Antagonists are not just villains of the story, they’re the reason all the important things happen. Does yours have what it takes to push the protagonist in a substantial way?
It’s All In The Name - Antagonists antagonize your main character in ways that cause the protagonist to undergo necessary change. The protagonist can’t become the person they’re meant to be unless they confront whatever the antagonist is forcing them to deal with. If your antagonist falls flat, so does your main character. Antagonists give voice to the shadow side of the story, and challenge the reader to see things from a different perspective. A book is so much better when we feel conflicted - or even at times agree - with the antagonist - the character we know we’re supposed to root against. Here are some things to think about to see if your antagonist has what it takes.
Finally, I Get To Tell My Side - Your antagonist has to be more than a cardboard cut-out. How can you tell if they’ve got enough dimensionality? Try this exercise: give your antagonist main stage. Ask them to tell the entire story from their perspective. How different do things look? What do they focus on? How do they explain why they did the things they did? Make notes of what surprises you, and the character motivations that came up, and use it to make your antagonist more vibrant and relatable on the page.
Next, ask how essential your antagonist is to the story. Could the role be filled by anyone, or does it have to be this particular character? If any generic “bad guy” could accomplish the same thing, your antagonist is too thin. Go back to character basics, and do the same character work you did with your protagonist. Your antagonist has to want something tangible and relatable. They have to need something that we all need in some way. They have to have strengths we admire and flaws we recognize because we have them, too. Once you have identified solid reasons and real motivations, revise your antagonist with this new understanding in mind.
Mirror, Mirror - The main character’s journey is one of self-realization. The character that holds up that mirror, and forces the protagonist to confront the things they don’t want to see, is none other than your antagonist. Your reader will be most drawn in when the obstacles the antagonist presents hit at the heart of the protagonist’s core journey. Ask yourself: what would irritate your main character the most? What situation would force them to confront what they don’t want to see? Then look at your story again. Is your antagonist creating that situation? If not, how could they be?
It’s All About Me - The antagonist should present obstacles that arise naturally out of who they are. They’re not on a mission to take down your protagonist. They’re narcissists doing their narcissistic thing, which just so happens to conflict with your protagonist. In the antagonist’s mind they’re concerned only with themselves and what they want. That self-centeredness should be reflected on the page. Take a look at your antagonist. Do they stand in their own experience, or are they shaped by the protagonist too much? If it’s the latter, do some writing exercises (What scares them the most? What do they most want to keep secret? How would they answer the question: What’s the worst that can happen?) to get to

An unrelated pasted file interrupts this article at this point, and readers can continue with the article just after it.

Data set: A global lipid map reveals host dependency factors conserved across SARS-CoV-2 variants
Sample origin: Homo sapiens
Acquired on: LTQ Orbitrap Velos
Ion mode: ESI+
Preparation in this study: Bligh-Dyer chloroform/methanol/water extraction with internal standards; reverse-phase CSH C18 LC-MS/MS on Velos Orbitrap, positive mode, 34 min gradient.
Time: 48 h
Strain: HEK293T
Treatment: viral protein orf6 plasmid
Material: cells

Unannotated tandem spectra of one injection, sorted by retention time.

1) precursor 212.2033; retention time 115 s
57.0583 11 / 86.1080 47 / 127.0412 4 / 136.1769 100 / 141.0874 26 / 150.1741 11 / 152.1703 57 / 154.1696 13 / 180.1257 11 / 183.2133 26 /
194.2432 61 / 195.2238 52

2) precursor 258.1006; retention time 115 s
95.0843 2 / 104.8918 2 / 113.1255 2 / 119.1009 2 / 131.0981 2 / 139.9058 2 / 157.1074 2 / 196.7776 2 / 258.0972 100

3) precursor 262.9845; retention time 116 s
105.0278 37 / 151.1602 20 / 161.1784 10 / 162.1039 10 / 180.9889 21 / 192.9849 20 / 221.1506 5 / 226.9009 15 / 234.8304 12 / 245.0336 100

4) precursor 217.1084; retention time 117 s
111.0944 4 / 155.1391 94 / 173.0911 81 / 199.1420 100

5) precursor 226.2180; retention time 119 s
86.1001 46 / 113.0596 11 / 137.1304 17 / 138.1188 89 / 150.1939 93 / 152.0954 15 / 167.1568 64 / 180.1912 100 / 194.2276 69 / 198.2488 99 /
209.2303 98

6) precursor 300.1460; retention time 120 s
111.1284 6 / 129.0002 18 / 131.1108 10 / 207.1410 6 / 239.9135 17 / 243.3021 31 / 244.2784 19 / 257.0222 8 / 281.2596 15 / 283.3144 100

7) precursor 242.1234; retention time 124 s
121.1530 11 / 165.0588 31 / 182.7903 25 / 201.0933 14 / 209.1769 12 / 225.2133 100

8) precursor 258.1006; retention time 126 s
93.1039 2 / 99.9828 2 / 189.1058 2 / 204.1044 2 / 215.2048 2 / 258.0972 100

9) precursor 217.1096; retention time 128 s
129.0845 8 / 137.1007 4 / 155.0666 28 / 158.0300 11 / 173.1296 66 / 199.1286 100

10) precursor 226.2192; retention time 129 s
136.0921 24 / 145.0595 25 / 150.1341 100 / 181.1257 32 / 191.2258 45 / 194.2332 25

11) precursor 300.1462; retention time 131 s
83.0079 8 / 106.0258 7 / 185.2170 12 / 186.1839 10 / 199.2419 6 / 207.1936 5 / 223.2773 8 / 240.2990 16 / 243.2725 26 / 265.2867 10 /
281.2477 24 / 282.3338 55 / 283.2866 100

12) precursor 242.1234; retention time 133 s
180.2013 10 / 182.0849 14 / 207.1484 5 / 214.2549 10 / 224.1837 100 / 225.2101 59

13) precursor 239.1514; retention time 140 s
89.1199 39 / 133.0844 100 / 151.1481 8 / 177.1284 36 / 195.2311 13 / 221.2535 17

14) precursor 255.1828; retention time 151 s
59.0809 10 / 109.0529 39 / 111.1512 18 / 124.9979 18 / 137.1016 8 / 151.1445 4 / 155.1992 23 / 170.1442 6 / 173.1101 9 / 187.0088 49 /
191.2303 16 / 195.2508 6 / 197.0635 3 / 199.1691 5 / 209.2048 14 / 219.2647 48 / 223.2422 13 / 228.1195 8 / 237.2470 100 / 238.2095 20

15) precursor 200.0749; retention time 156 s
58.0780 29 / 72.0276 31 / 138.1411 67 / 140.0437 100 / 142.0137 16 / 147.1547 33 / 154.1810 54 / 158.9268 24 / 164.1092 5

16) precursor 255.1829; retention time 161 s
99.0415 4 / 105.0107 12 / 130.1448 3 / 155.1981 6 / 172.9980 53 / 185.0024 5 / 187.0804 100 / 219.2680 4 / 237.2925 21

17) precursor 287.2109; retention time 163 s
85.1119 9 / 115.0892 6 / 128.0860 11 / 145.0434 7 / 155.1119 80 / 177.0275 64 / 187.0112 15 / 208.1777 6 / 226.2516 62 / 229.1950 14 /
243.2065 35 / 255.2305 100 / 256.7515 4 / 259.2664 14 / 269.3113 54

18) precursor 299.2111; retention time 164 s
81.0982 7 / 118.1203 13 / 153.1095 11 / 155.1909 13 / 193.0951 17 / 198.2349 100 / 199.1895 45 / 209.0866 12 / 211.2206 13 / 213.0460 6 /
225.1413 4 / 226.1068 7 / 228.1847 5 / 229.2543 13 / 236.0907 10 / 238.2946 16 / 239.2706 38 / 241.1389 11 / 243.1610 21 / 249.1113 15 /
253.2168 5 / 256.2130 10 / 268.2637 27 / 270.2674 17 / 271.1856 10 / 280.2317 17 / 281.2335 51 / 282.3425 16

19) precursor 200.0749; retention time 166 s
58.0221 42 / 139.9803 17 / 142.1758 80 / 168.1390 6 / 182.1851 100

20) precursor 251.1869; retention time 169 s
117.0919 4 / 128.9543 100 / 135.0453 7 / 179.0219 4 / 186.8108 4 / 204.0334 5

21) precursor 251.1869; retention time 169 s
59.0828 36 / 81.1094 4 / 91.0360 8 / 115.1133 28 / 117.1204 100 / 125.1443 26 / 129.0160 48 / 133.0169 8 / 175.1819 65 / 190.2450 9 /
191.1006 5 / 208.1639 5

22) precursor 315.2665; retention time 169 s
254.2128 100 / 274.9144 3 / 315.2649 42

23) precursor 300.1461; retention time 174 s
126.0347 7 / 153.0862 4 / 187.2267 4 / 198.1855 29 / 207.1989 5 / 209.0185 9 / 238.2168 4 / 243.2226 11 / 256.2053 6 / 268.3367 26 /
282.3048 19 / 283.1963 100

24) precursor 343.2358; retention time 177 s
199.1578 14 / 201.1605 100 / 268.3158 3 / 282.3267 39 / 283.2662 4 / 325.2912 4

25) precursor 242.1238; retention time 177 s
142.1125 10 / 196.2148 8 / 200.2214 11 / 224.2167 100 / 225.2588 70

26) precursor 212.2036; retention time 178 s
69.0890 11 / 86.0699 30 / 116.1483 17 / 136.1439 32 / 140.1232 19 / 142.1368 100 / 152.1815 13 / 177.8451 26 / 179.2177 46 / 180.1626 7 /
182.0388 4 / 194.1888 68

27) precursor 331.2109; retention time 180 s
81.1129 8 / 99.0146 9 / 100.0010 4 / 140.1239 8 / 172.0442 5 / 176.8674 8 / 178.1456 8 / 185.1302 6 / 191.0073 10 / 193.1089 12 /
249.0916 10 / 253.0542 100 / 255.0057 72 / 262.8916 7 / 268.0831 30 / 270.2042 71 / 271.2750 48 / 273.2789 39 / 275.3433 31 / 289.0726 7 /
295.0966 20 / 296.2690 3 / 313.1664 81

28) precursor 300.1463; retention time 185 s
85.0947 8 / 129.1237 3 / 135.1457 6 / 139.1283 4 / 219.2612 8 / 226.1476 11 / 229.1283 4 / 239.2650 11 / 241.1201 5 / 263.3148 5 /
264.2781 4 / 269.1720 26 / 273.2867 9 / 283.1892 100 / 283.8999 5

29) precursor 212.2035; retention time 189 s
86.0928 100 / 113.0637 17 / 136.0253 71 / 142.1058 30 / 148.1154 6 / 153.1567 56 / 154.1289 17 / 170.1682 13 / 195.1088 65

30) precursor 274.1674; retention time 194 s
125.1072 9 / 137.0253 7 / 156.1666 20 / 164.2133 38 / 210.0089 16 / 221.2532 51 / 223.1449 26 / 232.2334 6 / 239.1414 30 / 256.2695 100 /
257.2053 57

know your antagonist as a character separate from your protagonist, and weave that individuality back through the story.
Hey Jealousy - Now that you’ve got a substantial character to work with, let the fun begin. Antagonists get to do all the things you would never do in real life. They go that critical step too far, cross the line, ignore boundaries, and don’t care about the consequences. Work with your antagonist until you’re downright jealous about all the bad things they get to do, and the freedom with which they do them. When you reach the point where you’re excited about how you get to live vicariously through them, you know you’ve crafted a vibrant, substantial antagonist worthy of your story.
About The Author: Andrea Custer has been working with teens and tweens for the last several years - first as an Odyssey of the Mind coach, then teaching creative writing to middle graders and young adults at the local community center. She mainly writes YA in both the contemporary and historical fiction veins. Andrea divides her time between writing, exploring Los Angeles in search of odd happenings she can use in her novels, and getting lost in the aisles of her local bookstore. Find out more at andreacusterwrites.com, WriteTogether.Today, and TipsForTeenAuthors.com. You can also follow her on Twitter @ACwritesinMB, Instagram at andreamcuster or tips4teenauthors, and Facebook at Andrea Custer, Author.